On Jan. 29, 2017, Hawaii Attorney General Doug Chin joined with the attorneys general of 15 other states and the District of Columbia to release a public statement condemning the executive order and vowing it would be struck down by the courts.

A week after the travel ban was signed, Chin filed a lawsuit against it in U.S. District Court in Honolulu. Hawaii asked the court to issue a temporary restraining order to block the travel ban. The suit was one of many filed against the Trump administration challenging the travel ban.

The same day Hawaii filed its lawsuit, a federal judge in Washington state responded to a lawsuit there by ordering the travel ban to be temporarily put on hold nationwide. Hawaii’s lawsuit was paused while the 9th U.S. Circuit Court of Appeals decided whether to reinstate the travel ban. On Feb. 9, 2017, the appeals court ruled against the Trump administration and blocked the travel ban. The decision effectively put Hawaii’s lawsuit on hold and forced the White House to decide whether to take its case to the Supreme Court or revise the travel ban to overcome legal challenges.

Second Trump Travel Ban

Donald Trump signs second travel ban

President Donald Trump signs an executive order on Feb. 6, 2017 to institute a revised travel ban.

White House

President Trump signed a second executive order under the same title, Protecting The Nation From Foreign Terrorist Entry Into The United States, on March 6, 2017, revising his original travel ban in an attempt to get around the legal challenges it faced.

Unlike the first order, which went into effect immediately, the second order had a 10-day grace period before its rules went into effect. Iraq was also removed from the list of majority-Muslim nations affected by the travel ban, narrowing that list from seven to six. The revised order also dropped the ban on Syrian refugees.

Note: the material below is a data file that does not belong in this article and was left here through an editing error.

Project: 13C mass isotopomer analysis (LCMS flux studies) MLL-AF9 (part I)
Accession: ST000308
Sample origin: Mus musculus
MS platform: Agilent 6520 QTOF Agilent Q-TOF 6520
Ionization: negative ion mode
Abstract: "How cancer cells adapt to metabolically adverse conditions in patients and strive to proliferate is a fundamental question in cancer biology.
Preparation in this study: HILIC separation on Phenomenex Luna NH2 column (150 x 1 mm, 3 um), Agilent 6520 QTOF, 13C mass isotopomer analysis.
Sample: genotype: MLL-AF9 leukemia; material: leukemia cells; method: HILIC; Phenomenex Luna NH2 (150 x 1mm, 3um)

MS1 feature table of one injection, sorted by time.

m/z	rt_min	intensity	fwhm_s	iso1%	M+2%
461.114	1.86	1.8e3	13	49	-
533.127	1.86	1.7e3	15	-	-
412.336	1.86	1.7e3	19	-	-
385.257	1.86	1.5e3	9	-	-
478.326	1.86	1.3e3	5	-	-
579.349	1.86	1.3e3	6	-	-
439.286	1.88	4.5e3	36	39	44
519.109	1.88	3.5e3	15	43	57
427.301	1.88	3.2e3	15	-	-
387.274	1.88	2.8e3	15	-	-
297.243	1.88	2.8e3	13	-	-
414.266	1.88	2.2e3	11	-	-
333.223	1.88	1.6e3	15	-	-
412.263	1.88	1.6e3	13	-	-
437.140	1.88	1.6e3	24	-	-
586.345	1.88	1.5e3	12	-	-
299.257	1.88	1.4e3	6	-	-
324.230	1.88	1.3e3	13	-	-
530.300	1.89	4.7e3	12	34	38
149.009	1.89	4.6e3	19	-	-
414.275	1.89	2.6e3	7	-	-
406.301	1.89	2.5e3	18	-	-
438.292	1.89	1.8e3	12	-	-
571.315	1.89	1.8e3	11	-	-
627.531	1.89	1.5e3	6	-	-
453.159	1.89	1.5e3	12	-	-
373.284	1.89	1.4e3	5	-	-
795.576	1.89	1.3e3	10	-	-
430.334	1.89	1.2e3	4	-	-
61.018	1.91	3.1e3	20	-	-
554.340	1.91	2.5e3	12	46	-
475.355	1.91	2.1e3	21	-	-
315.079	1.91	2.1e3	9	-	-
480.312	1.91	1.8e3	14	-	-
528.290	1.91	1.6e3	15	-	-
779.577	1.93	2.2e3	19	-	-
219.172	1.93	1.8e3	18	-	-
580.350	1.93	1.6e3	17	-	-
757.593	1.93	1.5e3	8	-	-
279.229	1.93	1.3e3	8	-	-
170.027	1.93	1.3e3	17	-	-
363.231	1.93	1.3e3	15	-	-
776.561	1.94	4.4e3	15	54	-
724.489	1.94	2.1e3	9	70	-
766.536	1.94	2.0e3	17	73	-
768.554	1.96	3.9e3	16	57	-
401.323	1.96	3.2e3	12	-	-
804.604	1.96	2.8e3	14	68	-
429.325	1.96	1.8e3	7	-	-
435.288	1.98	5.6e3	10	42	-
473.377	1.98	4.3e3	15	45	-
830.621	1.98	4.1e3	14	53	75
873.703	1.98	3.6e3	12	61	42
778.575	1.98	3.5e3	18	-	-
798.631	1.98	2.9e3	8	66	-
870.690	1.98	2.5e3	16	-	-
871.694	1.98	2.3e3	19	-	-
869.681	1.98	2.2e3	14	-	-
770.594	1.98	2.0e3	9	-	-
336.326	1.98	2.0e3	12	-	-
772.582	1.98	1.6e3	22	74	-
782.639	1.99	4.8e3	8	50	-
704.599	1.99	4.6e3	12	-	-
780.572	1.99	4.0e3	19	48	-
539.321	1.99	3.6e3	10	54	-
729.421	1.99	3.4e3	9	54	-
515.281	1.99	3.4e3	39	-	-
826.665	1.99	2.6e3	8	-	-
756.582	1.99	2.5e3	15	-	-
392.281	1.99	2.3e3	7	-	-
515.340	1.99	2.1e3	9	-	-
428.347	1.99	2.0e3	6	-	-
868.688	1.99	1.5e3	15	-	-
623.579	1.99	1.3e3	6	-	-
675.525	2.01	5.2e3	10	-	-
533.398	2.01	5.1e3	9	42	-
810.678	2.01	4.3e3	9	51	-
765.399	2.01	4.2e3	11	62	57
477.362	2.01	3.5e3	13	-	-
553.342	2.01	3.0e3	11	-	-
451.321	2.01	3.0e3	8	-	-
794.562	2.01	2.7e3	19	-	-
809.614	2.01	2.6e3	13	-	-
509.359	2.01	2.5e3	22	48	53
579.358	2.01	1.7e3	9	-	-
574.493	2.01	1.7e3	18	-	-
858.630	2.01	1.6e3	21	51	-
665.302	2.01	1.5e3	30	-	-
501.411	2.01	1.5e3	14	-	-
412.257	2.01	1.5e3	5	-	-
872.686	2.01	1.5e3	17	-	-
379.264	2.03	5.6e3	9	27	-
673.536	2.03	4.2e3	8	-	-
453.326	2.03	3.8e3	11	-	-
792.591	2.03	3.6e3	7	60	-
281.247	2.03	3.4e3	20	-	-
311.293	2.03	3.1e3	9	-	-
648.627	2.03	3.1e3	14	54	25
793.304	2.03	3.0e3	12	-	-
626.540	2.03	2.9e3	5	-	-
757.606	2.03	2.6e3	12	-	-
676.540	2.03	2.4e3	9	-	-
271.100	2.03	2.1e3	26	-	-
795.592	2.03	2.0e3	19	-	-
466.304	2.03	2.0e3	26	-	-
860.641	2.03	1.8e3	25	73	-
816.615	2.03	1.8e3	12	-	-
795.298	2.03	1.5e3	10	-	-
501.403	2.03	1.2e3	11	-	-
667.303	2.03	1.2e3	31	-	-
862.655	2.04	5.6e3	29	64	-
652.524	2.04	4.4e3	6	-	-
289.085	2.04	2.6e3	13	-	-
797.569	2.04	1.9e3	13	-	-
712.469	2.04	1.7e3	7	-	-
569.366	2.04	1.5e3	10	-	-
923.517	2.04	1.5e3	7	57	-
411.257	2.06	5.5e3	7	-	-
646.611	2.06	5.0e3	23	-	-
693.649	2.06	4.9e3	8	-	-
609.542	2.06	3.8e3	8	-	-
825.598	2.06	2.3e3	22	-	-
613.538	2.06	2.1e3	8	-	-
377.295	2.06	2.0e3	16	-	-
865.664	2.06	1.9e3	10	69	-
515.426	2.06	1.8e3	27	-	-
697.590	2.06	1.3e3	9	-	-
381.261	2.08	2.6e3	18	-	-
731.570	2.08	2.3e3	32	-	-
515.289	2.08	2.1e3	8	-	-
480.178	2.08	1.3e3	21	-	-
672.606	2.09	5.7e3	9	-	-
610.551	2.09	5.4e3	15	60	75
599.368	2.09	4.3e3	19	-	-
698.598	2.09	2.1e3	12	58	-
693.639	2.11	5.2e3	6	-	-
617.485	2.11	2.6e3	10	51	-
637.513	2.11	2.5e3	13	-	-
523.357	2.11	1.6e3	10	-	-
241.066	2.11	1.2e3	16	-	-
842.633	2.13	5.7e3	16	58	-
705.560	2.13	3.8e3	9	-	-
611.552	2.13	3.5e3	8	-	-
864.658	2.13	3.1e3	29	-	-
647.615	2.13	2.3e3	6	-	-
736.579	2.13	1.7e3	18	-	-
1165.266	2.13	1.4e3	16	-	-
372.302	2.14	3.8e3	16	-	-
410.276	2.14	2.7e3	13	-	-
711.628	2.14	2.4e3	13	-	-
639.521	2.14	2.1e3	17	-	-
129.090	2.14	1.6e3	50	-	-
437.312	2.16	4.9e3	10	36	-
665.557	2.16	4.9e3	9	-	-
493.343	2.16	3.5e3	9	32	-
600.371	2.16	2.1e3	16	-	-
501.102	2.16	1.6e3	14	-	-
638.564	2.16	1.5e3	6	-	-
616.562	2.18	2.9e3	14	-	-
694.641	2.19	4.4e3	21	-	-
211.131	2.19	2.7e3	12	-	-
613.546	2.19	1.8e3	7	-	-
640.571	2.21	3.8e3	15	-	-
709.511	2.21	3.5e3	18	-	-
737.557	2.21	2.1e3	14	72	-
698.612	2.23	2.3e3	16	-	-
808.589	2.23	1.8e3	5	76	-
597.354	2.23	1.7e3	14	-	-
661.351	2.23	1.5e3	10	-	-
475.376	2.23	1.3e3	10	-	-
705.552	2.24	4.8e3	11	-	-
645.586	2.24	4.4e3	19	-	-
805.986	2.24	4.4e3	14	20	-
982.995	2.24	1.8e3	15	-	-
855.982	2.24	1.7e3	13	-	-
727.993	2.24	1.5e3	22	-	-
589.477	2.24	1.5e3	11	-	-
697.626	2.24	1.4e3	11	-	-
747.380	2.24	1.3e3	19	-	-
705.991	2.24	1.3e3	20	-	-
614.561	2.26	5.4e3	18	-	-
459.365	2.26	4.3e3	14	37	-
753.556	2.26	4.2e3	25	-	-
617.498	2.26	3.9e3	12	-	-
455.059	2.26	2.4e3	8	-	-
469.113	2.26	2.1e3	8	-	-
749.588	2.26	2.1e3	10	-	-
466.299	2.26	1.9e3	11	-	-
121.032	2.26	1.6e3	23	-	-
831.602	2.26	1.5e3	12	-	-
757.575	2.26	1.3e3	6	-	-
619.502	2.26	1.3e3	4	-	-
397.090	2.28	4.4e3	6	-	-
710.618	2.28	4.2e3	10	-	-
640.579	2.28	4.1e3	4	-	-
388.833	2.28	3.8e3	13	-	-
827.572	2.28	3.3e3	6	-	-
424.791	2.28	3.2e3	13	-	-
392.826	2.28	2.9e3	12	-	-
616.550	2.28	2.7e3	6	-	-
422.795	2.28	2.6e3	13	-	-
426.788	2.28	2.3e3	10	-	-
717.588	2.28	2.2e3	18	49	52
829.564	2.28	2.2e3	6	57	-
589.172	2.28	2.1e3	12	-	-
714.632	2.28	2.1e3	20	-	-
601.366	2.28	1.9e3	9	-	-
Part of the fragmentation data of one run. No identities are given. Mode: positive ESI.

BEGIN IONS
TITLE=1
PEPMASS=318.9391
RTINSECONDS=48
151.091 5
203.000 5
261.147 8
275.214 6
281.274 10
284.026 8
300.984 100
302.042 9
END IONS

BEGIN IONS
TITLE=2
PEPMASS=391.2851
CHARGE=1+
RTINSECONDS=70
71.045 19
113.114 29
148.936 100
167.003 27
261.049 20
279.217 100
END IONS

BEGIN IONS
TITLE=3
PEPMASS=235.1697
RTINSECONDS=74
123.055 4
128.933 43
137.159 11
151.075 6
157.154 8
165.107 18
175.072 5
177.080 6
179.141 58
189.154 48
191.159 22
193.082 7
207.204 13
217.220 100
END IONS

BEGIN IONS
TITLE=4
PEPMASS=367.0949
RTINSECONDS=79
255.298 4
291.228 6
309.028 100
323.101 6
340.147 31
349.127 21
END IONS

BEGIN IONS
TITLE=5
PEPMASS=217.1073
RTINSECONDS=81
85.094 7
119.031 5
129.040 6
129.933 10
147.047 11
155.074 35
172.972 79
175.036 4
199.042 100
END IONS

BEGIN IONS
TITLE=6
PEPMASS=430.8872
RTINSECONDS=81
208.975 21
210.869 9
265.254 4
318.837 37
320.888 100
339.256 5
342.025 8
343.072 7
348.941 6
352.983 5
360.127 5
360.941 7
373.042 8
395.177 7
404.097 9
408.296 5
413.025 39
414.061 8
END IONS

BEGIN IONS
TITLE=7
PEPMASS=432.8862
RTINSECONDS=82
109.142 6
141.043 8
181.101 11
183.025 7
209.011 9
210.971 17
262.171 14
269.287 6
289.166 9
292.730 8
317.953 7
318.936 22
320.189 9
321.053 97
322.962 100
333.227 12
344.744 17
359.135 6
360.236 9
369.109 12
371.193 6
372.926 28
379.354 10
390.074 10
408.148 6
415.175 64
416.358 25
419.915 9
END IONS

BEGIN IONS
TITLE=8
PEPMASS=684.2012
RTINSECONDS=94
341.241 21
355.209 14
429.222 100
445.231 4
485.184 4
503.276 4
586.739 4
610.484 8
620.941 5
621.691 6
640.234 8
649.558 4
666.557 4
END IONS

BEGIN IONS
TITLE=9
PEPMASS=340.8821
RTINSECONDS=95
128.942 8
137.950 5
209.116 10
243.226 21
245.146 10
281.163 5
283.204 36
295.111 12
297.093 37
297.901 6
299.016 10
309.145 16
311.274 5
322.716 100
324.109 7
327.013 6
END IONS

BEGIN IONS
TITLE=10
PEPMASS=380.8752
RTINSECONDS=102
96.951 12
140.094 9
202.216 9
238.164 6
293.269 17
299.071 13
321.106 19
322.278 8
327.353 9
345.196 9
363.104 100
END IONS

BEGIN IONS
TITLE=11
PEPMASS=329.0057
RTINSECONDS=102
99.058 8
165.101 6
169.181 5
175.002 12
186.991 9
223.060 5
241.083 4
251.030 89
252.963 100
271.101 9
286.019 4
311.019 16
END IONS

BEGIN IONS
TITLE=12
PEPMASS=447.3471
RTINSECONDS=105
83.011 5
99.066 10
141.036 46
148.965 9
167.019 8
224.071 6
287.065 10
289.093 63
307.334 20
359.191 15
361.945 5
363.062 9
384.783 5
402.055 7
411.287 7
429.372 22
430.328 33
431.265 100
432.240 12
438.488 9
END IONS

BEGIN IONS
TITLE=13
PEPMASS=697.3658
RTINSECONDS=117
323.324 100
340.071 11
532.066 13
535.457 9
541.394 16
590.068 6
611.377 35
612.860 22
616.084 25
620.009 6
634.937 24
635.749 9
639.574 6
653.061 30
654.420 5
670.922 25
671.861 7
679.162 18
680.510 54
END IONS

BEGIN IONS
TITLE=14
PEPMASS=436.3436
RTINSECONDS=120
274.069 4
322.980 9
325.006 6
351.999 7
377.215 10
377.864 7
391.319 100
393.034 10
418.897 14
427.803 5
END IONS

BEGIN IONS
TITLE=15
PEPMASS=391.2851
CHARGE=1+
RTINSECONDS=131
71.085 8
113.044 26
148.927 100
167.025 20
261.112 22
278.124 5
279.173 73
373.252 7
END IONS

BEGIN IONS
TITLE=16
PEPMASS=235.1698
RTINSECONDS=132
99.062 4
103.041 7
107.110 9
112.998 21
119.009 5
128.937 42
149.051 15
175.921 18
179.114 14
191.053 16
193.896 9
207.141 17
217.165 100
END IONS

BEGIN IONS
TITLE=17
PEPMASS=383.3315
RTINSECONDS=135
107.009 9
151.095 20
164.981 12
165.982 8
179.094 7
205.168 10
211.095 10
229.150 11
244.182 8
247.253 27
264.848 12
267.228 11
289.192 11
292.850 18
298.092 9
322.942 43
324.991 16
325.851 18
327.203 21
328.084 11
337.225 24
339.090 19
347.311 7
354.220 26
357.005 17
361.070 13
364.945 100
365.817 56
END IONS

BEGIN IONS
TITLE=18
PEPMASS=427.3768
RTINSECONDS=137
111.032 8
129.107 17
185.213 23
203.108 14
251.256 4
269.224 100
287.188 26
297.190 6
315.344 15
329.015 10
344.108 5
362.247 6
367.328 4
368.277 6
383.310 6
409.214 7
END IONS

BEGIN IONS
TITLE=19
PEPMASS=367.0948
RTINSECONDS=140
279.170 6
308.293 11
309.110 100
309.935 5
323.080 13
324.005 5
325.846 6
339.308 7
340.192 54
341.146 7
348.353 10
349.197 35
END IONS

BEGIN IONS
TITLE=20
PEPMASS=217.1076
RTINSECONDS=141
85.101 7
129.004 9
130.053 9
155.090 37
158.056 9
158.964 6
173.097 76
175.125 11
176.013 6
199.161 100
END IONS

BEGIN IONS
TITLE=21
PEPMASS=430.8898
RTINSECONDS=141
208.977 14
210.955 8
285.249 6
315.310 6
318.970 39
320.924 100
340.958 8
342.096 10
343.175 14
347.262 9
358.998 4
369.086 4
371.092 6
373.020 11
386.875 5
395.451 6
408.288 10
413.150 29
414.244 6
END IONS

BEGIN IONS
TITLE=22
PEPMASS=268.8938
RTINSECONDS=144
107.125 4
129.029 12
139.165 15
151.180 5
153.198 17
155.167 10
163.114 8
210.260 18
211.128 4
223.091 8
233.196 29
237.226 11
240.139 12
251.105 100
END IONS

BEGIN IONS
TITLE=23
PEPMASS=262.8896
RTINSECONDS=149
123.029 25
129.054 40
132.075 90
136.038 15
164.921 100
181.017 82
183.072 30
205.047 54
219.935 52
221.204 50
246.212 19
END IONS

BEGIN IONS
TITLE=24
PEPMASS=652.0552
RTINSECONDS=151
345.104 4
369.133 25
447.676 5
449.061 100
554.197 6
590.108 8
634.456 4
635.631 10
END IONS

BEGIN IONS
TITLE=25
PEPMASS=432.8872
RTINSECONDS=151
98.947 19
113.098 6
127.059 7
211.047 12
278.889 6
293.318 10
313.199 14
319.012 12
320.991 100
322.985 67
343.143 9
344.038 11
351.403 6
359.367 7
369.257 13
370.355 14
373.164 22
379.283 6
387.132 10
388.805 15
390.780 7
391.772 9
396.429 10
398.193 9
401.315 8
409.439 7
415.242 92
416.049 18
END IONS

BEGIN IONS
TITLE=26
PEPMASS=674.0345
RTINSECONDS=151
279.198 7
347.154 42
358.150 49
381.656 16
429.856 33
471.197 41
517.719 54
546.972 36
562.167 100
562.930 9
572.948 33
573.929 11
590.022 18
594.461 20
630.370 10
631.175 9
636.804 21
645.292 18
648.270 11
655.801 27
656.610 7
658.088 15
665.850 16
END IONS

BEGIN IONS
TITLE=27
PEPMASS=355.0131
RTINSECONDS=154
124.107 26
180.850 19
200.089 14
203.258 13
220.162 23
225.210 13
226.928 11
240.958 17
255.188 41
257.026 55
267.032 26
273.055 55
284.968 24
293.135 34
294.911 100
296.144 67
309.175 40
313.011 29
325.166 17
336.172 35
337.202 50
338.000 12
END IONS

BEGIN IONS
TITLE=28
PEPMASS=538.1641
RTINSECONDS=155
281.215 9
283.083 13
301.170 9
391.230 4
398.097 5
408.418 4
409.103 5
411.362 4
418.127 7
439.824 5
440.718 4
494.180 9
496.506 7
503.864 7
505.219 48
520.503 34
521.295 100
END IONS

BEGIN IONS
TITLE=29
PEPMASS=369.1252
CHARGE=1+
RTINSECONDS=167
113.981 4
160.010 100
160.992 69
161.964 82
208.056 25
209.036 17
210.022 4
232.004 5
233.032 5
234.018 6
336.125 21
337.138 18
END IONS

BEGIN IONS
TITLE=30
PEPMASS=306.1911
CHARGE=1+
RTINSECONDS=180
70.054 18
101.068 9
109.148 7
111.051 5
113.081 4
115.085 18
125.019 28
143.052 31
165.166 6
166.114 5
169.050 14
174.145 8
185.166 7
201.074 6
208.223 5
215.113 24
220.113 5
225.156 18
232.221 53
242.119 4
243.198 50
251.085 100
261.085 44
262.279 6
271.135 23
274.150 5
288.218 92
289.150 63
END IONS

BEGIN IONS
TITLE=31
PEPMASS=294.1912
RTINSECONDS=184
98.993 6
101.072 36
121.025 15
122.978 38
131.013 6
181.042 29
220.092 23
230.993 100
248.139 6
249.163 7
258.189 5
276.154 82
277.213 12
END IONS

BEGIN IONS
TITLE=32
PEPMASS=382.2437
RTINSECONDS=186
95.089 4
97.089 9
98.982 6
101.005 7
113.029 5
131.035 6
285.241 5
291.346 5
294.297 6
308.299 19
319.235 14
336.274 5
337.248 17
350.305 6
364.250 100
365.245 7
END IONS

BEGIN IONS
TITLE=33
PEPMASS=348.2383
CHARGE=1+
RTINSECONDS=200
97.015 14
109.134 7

Hawaii’s Response To Second Travel Ban

Hawaii became the first state to challenge the revised travel ban despite its changes, filing a fresh complaint on March 8, 2017 as part of its original federal lawsuit against the Trump administration. The state also asked U.S. District Court Judge Derrick Watson, who was overseeing the case in Hawaii, to halt the travel ban before it could take effect, arguing that it was designed to discriminate against Muslims.

U.S. District Court Judge Derrick Watson

U.S. District Court Judge Derrick Watson

U.S. District Court

On March 15, 2017, Watson issued a 43-page order putting a nationwide temporary halt to the revised travel ban. Watson ruled that Trump’s directive was essentially a Muslim ban disguised as travel order and therefore likely unconstitutional.

Trump criticized Watson’s ruling at a rally in Nashville the same day, vowing that he would eventually prevail in front of the Supreme Court. Watson’s decision briefly ignited some Trump supporters to take to social media using the hashtag #BoycottHawaii.